Shell has updated guidance for the fourth quarter.
Quarterly production in the Upstream business is now expected to be between 2,775-2,825 barrels of oil per day, a slight improvement on previous expectations. Refinery and chemical plant availability in Downstream is set to come in ahead of expectations, while corporate expenses are significantly lower than anticipated.
Impairment charges during the quarter are expected to be between $1.7 and $2.3bn.
The shares opened broadly flat following the announcement.
Oil prices are pretty middle of the road at the moment. Nonetheless, Shell's top quality assets can pump oil at a handy profit and it's much the same story in natural gas.
Cash generation is high, and with debt well under control, Shell's primed for some hefty shareholder returns. The group's been a perennial income option for decades, and has opened up another avenue of shareholder returns with a $25bn buyback. Economic conditions means timing might slip a bit, but the group had hoped to pay out $125bn between 2020 and 2025.
But for Shell's plans to become reality, the group will need to be on its toes. That's because times are changing, and the dynamics of the oil price are no longer dictated by OPEC. Shale producers have weakened the cartel's grip, and concerns about global warming, the advent of electric vehicles and a backlash against plastic have turned the tables on the peak oil argument.
Demand's still rising for now, fuelled by developing markets like India and China, but some think oil demand will run dry before supplies do. We're not convinced this kind of shift is imminent, even in the next 30-40 years, but it might explain why Shell has started investing in greener technologies, including solar and wind.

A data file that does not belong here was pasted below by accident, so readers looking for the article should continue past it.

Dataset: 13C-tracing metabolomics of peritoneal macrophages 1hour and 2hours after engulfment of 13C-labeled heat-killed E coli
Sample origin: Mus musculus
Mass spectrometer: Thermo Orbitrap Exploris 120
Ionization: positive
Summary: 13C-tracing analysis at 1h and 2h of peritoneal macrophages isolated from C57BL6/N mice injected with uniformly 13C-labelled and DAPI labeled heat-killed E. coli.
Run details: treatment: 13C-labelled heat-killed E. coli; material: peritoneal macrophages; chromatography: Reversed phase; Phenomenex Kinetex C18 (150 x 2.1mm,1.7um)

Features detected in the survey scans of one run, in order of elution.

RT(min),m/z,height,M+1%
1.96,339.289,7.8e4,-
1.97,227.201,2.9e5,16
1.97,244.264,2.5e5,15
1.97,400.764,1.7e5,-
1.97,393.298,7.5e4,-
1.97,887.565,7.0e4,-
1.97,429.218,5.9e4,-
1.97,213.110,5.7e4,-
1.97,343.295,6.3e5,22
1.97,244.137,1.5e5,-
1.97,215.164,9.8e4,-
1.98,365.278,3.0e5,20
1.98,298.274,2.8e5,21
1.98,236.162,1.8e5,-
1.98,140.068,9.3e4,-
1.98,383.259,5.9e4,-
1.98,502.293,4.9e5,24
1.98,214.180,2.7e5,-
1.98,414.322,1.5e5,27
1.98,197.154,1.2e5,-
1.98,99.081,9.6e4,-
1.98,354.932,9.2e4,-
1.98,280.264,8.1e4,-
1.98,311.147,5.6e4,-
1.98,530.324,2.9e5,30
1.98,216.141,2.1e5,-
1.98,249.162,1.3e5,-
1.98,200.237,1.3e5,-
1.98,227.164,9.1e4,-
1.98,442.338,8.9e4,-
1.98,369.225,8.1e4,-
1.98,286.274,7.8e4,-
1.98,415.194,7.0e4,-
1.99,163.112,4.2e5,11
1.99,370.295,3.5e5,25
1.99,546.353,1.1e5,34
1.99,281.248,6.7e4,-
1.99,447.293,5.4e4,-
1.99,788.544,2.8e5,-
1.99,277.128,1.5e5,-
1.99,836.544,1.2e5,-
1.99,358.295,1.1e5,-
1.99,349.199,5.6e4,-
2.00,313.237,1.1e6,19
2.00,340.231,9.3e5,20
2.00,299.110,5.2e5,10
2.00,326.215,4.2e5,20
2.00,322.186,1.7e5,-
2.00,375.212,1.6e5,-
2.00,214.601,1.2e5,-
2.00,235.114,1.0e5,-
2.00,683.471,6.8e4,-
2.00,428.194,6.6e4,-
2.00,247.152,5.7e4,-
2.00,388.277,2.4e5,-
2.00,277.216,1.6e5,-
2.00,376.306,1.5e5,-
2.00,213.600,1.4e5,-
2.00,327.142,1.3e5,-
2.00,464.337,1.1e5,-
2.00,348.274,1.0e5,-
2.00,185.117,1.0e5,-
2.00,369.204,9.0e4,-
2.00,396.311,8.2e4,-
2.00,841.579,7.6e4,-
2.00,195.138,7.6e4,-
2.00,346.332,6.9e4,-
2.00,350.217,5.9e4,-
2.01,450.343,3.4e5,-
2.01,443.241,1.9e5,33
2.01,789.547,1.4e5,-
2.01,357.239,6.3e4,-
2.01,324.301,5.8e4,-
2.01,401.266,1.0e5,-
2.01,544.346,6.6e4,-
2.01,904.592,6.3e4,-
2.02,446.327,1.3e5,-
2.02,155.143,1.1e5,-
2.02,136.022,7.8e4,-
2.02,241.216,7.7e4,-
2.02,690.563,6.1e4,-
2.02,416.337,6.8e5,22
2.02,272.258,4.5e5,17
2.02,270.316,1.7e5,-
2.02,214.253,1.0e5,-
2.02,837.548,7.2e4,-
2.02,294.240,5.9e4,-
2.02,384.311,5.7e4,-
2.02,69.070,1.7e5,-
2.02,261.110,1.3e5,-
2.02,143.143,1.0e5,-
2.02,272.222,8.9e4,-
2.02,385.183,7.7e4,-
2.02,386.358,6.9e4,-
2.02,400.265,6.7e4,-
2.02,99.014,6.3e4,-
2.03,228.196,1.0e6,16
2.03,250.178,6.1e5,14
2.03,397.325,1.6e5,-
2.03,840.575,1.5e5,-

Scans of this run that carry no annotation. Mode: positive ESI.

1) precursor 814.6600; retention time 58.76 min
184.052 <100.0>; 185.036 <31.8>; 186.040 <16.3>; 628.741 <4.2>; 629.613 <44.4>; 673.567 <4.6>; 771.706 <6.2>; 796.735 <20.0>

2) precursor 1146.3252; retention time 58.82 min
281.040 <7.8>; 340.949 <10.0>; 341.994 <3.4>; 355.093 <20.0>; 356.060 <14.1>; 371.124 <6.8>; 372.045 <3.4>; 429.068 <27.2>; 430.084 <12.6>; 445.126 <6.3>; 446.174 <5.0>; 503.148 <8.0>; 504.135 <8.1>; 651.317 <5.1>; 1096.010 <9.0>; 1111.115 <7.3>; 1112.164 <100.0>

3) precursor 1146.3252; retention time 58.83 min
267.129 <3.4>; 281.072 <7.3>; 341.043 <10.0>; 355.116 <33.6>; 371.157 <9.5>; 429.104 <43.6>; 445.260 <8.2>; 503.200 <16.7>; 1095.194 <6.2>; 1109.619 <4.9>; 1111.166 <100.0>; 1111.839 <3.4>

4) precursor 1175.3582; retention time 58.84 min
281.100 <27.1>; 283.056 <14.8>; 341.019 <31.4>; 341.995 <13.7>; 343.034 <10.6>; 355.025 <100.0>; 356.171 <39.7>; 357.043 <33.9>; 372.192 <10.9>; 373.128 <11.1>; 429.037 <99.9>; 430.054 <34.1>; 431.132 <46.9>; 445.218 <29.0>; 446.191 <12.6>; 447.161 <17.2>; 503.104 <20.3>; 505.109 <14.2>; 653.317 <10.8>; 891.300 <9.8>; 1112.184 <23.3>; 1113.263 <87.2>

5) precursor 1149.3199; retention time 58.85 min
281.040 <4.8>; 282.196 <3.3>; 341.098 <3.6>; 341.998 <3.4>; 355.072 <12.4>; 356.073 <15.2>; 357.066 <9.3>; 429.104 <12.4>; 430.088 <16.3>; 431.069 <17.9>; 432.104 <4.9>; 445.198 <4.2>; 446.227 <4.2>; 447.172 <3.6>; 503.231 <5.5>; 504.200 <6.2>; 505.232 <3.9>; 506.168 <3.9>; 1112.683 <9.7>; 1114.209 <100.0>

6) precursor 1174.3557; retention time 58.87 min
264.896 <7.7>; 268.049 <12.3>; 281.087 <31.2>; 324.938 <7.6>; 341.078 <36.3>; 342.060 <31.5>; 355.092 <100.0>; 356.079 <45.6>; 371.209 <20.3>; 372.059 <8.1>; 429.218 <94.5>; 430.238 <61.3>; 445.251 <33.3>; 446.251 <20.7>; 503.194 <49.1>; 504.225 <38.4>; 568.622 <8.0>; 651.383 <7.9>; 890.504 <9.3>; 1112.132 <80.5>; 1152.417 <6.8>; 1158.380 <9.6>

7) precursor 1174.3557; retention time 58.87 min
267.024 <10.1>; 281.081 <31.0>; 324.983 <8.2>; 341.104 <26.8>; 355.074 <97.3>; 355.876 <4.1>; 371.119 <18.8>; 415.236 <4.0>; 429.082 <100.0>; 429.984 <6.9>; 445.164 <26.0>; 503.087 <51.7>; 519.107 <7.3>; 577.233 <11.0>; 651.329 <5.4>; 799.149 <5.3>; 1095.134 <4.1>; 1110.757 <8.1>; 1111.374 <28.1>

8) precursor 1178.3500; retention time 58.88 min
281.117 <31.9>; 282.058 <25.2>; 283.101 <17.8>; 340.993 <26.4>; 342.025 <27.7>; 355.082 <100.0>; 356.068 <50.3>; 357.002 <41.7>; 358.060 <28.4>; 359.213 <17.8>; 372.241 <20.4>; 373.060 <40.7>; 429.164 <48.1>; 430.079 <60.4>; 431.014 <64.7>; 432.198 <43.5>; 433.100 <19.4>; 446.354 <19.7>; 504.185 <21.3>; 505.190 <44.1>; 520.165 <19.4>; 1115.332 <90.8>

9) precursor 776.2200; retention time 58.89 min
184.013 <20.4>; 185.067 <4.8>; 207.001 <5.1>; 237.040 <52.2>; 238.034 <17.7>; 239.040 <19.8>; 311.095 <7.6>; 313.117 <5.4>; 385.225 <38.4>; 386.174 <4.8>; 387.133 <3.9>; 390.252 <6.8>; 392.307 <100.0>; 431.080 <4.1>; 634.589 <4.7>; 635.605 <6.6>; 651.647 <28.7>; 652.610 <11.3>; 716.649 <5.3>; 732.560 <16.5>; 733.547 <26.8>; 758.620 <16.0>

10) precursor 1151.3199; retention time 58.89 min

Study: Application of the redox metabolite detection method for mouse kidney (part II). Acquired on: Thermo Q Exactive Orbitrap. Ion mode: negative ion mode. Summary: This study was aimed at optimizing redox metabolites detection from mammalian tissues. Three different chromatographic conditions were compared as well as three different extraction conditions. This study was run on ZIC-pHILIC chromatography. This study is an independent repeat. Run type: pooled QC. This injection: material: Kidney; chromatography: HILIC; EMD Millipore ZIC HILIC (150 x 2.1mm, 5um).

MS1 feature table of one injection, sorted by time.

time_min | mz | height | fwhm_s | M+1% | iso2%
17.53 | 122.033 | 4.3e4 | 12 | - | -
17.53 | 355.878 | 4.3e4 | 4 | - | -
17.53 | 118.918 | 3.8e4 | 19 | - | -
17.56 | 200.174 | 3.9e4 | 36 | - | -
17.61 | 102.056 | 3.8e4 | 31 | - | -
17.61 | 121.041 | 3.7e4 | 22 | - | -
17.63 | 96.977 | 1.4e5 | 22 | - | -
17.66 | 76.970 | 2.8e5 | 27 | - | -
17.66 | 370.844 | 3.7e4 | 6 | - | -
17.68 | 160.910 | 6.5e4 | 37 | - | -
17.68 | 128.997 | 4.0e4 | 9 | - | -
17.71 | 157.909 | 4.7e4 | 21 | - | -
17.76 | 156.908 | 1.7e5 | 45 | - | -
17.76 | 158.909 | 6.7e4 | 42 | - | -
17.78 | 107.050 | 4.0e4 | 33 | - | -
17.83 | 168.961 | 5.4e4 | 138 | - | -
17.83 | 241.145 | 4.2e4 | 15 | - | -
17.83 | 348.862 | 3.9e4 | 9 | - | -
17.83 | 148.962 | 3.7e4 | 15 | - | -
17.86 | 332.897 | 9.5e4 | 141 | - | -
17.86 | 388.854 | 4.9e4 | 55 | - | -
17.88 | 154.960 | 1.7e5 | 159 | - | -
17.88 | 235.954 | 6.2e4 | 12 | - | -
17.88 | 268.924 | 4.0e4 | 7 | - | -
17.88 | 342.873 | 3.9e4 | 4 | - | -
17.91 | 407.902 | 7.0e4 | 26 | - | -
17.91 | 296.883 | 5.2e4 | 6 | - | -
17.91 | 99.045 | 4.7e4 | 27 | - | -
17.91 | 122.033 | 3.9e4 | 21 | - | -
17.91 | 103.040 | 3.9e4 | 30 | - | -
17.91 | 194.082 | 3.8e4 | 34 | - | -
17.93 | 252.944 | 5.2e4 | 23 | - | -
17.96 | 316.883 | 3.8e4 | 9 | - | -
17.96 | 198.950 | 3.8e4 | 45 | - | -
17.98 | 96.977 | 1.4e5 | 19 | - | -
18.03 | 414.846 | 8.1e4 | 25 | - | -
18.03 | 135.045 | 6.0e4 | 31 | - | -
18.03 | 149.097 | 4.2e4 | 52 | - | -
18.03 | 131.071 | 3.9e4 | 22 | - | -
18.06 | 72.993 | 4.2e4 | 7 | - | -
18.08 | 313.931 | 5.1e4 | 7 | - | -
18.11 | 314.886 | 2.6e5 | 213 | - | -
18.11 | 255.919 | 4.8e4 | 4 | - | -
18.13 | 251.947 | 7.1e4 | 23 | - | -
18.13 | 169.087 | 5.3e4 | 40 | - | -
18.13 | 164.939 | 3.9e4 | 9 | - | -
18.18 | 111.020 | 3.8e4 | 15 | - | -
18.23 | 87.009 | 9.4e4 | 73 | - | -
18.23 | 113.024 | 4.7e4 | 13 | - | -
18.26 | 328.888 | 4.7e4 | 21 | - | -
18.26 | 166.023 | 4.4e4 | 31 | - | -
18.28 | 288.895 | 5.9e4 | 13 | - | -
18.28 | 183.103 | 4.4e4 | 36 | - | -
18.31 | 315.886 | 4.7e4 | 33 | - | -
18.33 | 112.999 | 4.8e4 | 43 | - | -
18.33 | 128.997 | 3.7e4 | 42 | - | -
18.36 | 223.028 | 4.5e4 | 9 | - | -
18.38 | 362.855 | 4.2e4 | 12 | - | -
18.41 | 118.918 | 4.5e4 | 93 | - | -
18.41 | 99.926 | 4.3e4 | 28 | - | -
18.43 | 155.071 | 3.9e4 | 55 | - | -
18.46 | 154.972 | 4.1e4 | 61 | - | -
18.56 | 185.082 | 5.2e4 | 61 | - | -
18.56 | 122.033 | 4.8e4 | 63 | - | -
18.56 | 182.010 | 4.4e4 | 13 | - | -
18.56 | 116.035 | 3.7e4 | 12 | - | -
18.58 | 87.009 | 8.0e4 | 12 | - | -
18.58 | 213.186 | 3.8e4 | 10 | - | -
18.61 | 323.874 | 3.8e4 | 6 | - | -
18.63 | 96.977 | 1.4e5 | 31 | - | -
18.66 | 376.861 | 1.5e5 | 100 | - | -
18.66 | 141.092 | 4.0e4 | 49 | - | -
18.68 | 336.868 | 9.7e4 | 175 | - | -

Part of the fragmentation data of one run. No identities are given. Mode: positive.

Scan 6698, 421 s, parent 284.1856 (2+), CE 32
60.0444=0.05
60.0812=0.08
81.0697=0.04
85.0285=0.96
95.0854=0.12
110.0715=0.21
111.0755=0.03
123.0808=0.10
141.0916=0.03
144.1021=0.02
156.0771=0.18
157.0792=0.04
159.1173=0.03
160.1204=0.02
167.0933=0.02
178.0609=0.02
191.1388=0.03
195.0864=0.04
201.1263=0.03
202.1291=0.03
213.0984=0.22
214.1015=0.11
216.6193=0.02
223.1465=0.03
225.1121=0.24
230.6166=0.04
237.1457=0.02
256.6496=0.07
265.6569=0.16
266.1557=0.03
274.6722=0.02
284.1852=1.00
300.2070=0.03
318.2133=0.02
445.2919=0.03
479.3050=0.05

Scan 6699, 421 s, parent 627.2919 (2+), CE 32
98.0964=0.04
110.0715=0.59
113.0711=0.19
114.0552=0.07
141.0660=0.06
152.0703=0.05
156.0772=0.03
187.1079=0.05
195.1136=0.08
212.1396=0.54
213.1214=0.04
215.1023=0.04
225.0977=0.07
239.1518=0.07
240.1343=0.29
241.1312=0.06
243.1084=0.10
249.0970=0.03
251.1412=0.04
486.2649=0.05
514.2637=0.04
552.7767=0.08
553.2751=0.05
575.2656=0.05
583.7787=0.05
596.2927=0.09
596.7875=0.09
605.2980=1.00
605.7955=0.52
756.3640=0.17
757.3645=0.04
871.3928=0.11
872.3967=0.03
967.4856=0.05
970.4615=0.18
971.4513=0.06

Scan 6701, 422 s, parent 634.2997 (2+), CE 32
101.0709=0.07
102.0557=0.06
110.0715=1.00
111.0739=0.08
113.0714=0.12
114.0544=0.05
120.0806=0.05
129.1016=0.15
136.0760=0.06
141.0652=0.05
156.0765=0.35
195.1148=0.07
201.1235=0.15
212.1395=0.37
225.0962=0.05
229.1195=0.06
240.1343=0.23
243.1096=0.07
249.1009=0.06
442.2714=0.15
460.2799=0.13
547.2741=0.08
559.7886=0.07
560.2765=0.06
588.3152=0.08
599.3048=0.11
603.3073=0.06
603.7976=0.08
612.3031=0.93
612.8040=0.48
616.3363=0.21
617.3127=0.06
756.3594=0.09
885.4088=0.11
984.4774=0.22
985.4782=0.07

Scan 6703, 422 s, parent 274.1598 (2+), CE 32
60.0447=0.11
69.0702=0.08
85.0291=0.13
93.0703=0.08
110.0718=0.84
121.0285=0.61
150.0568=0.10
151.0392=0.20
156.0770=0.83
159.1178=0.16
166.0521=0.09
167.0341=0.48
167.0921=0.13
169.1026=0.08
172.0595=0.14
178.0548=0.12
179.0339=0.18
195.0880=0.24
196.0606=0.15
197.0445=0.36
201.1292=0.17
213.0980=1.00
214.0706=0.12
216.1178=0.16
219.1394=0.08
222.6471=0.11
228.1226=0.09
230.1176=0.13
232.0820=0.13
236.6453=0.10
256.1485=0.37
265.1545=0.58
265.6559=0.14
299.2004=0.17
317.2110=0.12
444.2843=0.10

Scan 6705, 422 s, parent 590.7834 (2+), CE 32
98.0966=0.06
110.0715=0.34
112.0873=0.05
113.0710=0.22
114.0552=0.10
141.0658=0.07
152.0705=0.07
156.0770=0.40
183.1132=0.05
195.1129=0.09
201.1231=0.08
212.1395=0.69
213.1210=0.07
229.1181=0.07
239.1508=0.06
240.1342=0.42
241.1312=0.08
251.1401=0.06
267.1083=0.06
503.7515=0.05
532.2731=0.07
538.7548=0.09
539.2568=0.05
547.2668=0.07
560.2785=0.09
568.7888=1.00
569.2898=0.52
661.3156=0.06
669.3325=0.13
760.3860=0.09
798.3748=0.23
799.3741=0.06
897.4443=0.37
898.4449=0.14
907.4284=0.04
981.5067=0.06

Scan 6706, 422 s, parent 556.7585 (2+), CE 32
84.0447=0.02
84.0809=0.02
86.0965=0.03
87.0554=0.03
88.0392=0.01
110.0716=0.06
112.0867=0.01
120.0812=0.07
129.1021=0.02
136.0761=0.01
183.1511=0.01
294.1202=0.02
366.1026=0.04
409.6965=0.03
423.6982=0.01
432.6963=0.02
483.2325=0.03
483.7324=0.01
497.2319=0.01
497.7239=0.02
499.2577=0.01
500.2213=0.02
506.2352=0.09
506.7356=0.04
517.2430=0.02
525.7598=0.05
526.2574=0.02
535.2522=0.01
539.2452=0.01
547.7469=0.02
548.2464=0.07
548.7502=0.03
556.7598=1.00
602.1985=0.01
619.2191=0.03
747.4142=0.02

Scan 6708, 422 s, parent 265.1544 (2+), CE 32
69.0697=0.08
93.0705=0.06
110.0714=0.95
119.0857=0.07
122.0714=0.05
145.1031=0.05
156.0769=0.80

Shell remains an oil & gas major though. And while it's due credit for a strong operating performance that's kept a lid on costs, the price of the black stuff remains the key determinant of whether free cash flow covers the dividend and buyback. And the oil price is fickle.
If conditions remain as they are, the buyback will cut the number of shares in circulation, which would boost earnings per share and reduce the cash burden of the dividend. That could be important if the oil price subsequently falls and things get less comfortable.
For now, the prospective yield of close to 6.3% looks attractive to us, and there's scope for that to grow now the group's on firmer footing. As always, there are no guarantees.
Third Quarter Results (31 October 2019)
Underlying profits fell 15% in the third quarter, to $4.9bn, as lower production and weaker prices, weighed on performance in the Upstream oil & gas business.
The scale of debt reduction and buyback plans remain unchanged, but the pace may be slower than previously expected given changing conditions. The quarterly dividend remains unchanged at 47 cents per share and the group announced the next $2.75bn tranche of its share buyback.
The Integrated Gas business saw underlying profits rise 17% to $2.7bn, driven by higher liquid natural gas (LNG) sales and LNG trading. Upstream profits fell 52% to $907m, as production declined 2% and oil and gas prices dropped substantially.
Profits rose 7% in the Downstream business to $2.2bn, with healthy growth in Oil Products, offset by a weaker Chemicals result - where the group contended with reduced production and lower margins.
Losses in the Corporate centre hit $817m, up 106.8% year-on-year, as the group suffered from adverse currency movements and lower tax credits.
Quarterly cash flows from operations rose 1% to $12.3bn, with free cash flow of $10.1bn. Shell reported capital expenditure of $6.1bn in the quarter, up 3.3% on a year earlier.
Gearing, a measure of debt as a percentage of total capital, stood at 27.9% at the end of the quarter.
Unless otherwise stated estimates, including prospective yields, are a consensus of analyst forecasts provided by Thomson Reuters. These estimates are not a reliable indicator of future performance. Yields are variable and not guaranteed. Investments rise and fall in value so investors could make a loss.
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